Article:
Former Olympic champion Peter Snell has hit out at his
native New Zealand for not taking better advantage of his
expertise after he ended his stellar career.
One of a host of great New Zealand middle distance runners
such as Jack Lovelock, John Walker and Murray Halberg, Snell
won the Olympic 800 metres title in Rome in 1960 and followed
up with a stunning double of 800 and 1,500 metres golds in
Tokyo four years later.
He set several world records before his retirement in 1965,
eventually moving to the United States where he earned a PhD
in exercise physiology before settling in Dallas, Texas.
Speaking at a news conference at the IAAF centenary
celebrations in Barcelona, Snell, who will be 74 next month
and was voted New Zealand's athlete of the century in 2000,
was asked why he ended up settling in the U.S. after
initially moving there to study.
"I was originally going to do an undergraduate degree and go
back to New Zealand and be a fitness consultant," he said.
"Then I got turned on to research and after seven years New
Zealand wasn't interested but the U.S. was and I got offered
a post-graduate fellowship in Dallas, got married to a Texan
and that was it.
"As far as New Zealand was concerned when they made me their
athlete of the 20th century they said well, why is he in the
"I said well, no one seemed interested in having my talents
in New Zealand."
Snell, who drew massive crowds when he raced at home, said he
was not the only successful sporting figure from New Zealand
to be neglected at home.
Yachtsman Russel Coutts had been through a similar experience
when he left to lead Switzerland's Alinghi to America's Cup
glory by beating Team New Zealand in 2003, he added.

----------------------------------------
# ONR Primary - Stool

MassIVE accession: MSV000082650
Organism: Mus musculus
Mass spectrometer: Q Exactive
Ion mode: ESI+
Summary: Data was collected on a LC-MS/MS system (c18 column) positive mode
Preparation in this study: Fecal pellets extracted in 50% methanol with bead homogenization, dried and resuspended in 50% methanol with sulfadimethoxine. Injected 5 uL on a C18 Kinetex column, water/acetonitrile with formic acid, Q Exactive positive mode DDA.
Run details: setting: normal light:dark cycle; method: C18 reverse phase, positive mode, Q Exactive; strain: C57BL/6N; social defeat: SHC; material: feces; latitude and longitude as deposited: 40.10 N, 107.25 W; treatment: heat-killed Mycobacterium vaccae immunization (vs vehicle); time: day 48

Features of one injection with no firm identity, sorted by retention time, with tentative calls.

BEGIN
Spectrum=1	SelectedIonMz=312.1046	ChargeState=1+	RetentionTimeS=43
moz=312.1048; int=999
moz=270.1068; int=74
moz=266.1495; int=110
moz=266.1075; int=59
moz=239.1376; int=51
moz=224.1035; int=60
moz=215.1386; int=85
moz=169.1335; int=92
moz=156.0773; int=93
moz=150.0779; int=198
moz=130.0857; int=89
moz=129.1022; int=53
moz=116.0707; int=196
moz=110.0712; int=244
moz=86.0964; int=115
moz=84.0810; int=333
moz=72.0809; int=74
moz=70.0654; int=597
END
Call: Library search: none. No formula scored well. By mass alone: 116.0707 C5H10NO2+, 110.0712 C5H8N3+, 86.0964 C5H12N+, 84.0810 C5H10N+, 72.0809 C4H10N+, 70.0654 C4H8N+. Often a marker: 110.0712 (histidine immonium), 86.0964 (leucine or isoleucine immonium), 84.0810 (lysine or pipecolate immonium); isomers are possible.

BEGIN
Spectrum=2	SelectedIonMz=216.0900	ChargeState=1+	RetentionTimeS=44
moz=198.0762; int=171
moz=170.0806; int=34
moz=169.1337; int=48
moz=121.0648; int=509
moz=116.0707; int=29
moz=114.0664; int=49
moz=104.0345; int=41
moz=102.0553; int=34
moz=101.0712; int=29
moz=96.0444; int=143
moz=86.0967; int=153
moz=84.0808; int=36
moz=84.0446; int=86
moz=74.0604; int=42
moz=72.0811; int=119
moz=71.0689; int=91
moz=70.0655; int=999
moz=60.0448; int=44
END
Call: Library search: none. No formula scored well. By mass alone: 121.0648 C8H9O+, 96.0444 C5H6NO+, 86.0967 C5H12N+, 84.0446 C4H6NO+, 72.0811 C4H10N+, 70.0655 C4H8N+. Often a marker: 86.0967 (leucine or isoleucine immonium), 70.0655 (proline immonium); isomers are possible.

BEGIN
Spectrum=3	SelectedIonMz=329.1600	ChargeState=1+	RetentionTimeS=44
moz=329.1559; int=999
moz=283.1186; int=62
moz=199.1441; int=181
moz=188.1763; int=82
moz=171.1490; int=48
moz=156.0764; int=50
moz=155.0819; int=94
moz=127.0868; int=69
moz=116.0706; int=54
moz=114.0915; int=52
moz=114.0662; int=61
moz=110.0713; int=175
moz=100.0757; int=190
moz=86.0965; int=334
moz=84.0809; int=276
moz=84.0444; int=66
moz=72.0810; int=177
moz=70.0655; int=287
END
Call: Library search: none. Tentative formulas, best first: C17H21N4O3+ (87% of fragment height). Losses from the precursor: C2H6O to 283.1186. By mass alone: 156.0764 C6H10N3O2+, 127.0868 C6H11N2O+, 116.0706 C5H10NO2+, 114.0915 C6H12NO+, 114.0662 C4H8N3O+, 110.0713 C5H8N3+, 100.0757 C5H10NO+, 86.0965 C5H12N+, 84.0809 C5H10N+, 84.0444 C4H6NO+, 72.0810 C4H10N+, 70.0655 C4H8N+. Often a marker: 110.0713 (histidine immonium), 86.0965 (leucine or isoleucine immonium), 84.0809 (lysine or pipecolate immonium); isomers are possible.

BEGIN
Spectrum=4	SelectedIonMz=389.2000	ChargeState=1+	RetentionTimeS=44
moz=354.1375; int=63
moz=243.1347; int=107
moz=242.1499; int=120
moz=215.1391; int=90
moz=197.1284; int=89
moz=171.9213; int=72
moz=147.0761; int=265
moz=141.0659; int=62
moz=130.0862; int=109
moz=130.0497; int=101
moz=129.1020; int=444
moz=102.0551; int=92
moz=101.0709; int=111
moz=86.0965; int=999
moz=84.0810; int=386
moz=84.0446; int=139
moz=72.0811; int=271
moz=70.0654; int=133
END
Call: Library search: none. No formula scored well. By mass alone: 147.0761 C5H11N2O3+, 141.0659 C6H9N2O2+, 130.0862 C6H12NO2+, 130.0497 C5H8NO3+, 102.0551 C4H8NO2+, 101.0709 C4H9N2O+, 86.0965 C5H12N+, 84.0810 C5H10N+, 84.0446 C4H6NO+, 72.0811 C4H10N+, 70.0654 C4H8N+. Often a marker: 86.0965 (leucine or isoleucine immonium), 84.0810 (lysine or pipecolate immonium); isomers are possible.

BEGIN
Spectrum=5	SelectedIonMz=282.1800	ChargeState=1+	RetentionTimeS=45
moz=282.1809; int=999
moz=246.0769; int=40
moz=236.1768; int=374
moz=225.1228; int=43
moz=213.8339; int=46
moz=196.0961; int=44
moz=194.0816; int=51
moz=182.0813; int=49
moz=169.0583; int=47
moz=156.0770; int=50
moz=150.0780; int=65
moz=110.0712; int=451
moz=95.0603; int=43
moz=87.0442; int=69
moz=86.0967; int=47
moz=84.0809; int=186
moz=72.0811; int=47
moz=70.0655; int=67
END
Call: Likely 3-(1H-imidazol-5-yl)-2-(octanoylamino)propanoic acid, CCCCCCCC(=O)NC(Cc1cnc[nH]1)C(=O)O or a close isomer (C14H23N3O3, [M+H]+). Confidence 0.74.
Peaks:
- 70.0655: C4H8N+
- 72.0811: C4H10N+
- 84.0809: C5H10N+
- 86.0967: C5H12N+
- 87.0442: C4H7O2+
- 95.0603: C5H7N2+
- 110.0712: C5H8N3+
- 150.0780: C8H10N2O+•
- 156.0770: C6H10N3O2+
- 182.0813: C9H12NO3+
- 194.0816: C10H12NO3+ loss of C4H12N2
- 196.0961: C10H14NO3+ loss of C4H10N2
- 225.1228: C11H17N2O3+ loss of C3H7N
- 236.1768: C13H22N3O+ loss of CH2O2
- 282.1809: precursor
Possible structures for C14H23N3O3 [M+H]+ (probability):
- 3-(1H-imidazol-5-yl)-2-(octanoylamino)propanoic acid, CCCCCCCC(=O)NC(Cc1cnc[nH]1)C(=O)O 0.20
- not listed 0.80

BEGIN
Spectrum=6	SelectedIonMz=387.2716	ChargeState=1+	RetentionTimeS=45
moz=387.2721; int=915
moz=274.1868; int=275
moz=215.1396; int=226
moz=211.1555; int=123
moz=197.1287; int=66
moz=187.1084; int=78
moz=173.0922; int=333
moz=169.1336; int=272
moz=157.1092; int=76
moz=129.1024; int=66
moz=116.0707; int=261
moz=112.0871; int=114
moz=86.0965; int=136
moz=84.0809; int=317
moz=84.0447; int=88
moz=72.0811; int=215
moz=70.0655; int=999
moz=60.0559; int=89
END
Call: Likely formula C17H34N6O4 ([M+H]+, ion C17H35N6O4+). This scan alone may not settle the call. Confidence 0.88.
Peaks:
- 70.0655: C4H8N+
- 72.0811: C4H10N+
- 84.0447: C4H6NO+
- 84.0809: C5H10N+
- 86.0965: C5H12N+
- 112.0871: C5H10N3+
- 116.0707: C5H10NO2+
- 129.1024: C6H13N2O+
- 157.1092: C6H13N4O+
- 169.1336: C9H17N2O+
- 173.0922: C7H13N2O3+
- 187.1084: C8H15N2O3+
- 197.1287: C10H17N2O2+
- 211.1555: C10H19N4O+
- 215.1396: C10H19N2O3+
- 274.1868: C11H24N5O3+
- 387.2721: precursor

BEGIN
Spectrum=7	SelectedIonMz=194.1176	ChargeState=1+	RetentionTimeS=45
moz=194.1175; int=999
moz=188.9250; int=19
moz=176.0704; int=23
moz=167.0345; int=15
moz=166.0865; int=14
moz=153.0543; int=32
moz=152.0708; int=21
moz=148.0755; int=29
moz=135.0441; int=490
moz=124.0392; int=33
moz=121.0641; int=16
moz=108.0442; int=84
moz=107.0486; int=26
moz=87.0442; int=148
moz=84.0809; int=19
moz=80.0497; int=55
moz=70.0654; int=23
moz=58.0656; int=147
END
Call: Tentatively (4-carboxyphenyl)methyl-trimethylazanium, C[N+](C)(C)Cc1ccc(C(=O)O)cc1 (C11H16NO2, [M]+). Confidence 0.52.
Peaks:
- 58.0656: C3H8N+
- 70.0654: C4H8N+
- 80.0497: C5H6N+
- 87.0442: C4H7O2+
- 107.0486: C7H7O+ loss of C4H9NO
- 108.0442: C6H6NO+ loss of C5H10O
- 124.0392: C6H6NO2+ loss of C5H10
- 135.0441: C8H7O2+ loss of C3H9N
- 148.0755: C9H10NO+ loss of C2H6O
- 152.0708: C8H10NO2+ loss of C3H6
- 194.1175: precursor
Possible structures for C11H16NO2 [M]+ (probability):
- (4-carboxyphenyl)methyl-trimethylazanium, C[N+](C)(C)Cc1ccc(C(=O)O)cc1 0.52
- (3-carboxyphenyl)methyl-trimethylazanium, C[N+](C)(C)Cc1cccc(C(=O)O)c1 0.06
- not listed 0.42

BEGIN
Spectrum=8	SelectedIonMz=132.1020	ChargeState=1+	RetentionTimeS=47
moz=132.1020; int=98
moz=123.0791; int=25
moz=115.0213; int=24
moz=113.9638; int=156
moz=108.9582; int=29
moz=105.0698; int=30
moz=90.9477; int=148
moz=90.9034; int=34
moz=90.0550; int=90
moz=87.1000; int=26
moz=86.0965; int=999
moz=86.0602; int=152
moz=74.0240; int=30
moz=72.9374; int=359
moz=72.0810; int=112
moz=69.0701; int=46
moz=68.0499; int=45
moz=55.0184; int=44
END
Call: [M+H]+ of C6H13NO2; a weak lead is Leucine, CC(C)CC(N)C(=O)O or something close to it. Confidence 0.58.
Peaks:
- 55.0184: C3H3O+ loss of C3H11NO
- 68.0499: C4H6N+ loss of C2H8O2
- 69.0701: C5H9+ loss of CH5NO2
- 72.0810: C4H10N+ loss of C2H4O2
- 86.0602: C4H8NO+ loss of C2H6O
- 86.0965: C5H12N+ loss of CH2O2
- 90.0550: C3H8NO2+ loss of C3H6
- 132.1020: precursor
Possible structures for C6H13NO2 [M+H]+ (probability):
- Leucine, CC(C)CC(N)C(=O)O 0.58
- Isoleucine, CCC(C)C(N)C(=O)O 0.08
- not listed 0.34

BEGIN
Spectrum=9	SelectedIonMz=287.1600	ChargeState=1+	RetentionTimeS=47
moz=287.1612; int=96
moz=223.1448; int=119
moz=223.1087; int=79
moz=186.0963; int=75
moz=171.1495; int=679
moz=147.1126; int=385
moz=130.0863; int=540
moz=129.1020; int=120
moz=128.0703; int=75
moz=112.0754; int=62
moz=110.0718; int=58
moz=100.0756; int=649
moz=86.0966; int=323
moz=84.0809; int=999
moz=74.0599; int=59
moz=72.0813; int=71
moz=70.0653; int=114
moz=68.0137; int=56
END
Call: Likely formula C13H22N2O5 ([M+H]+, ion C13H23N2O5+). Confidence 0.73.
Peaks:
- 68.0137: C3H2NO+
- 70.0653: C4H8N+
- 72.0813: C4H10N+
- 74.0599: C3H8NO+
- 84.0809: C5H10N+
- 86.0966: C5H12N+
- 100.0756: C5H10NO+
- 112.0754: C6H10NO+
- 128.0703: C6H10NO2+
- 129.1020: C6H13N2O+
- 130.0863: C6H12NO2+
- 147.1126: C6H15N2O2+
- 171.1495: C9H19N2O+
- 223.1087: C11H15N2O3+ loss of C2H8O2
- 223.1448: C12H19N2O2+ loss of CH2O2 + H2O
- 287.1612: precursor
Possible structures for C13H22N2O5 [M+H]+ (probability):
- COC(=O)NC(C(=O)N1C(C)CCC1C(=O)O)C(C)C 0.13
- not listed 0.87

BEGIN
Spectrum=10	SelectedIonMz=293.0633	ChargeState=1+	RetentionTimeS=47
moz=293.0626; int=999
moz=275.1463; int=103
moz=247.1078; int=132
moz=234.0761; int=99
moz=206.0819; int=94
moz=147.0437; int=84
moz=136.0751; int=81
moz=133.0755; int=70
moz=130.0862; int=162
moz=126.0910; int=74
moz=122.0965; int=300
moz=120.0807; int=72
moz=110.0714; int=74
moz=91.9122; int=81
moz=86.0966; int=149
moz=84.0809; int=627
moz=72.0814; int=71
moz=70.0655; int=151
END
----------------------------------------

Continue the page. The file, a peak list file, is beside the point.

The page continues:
"New Zealand is weird in that respect," Snell said.
"They admire the results but they don't want to help you out
professionally, they do it all the time.
"They did it to Russell Coutts, who then went to Switzerland
and took the Cup away. I loved that."
New Zealand suffered a slump in distance running after the
glory years of Snell and Walker and Snell said changes in
coaching trends had contributed.
"I think New Zealand runners got away from the coaching
methods that had proved successful," he said.
"The methods of my coach (Arthur Lydiard) were controversial,
distance running for middle-distance runners, and I think
some of the runners coming up felt it was old-fashioned.
"They weren't looking at the times apparently. I'm absolutely
sure that was the main reason."
He went on to reminisce about one of the greatest moments in
his career, overhauling Belgian Roger Moens to win 800 metres
gold in Rome in 1960 at the age of 21.
"I've spent quite a bit of time with Roger since and he
didn't consider me a serious threat, which I think was the
problem," Snell said.
"His mistake was running wide and he left room for me to come
on the inside," he added.
"The advantage I had in Rome was that I was a success just by
making the final.
"A medal would have been fantastic and of course it ended up
being gold, fantastic."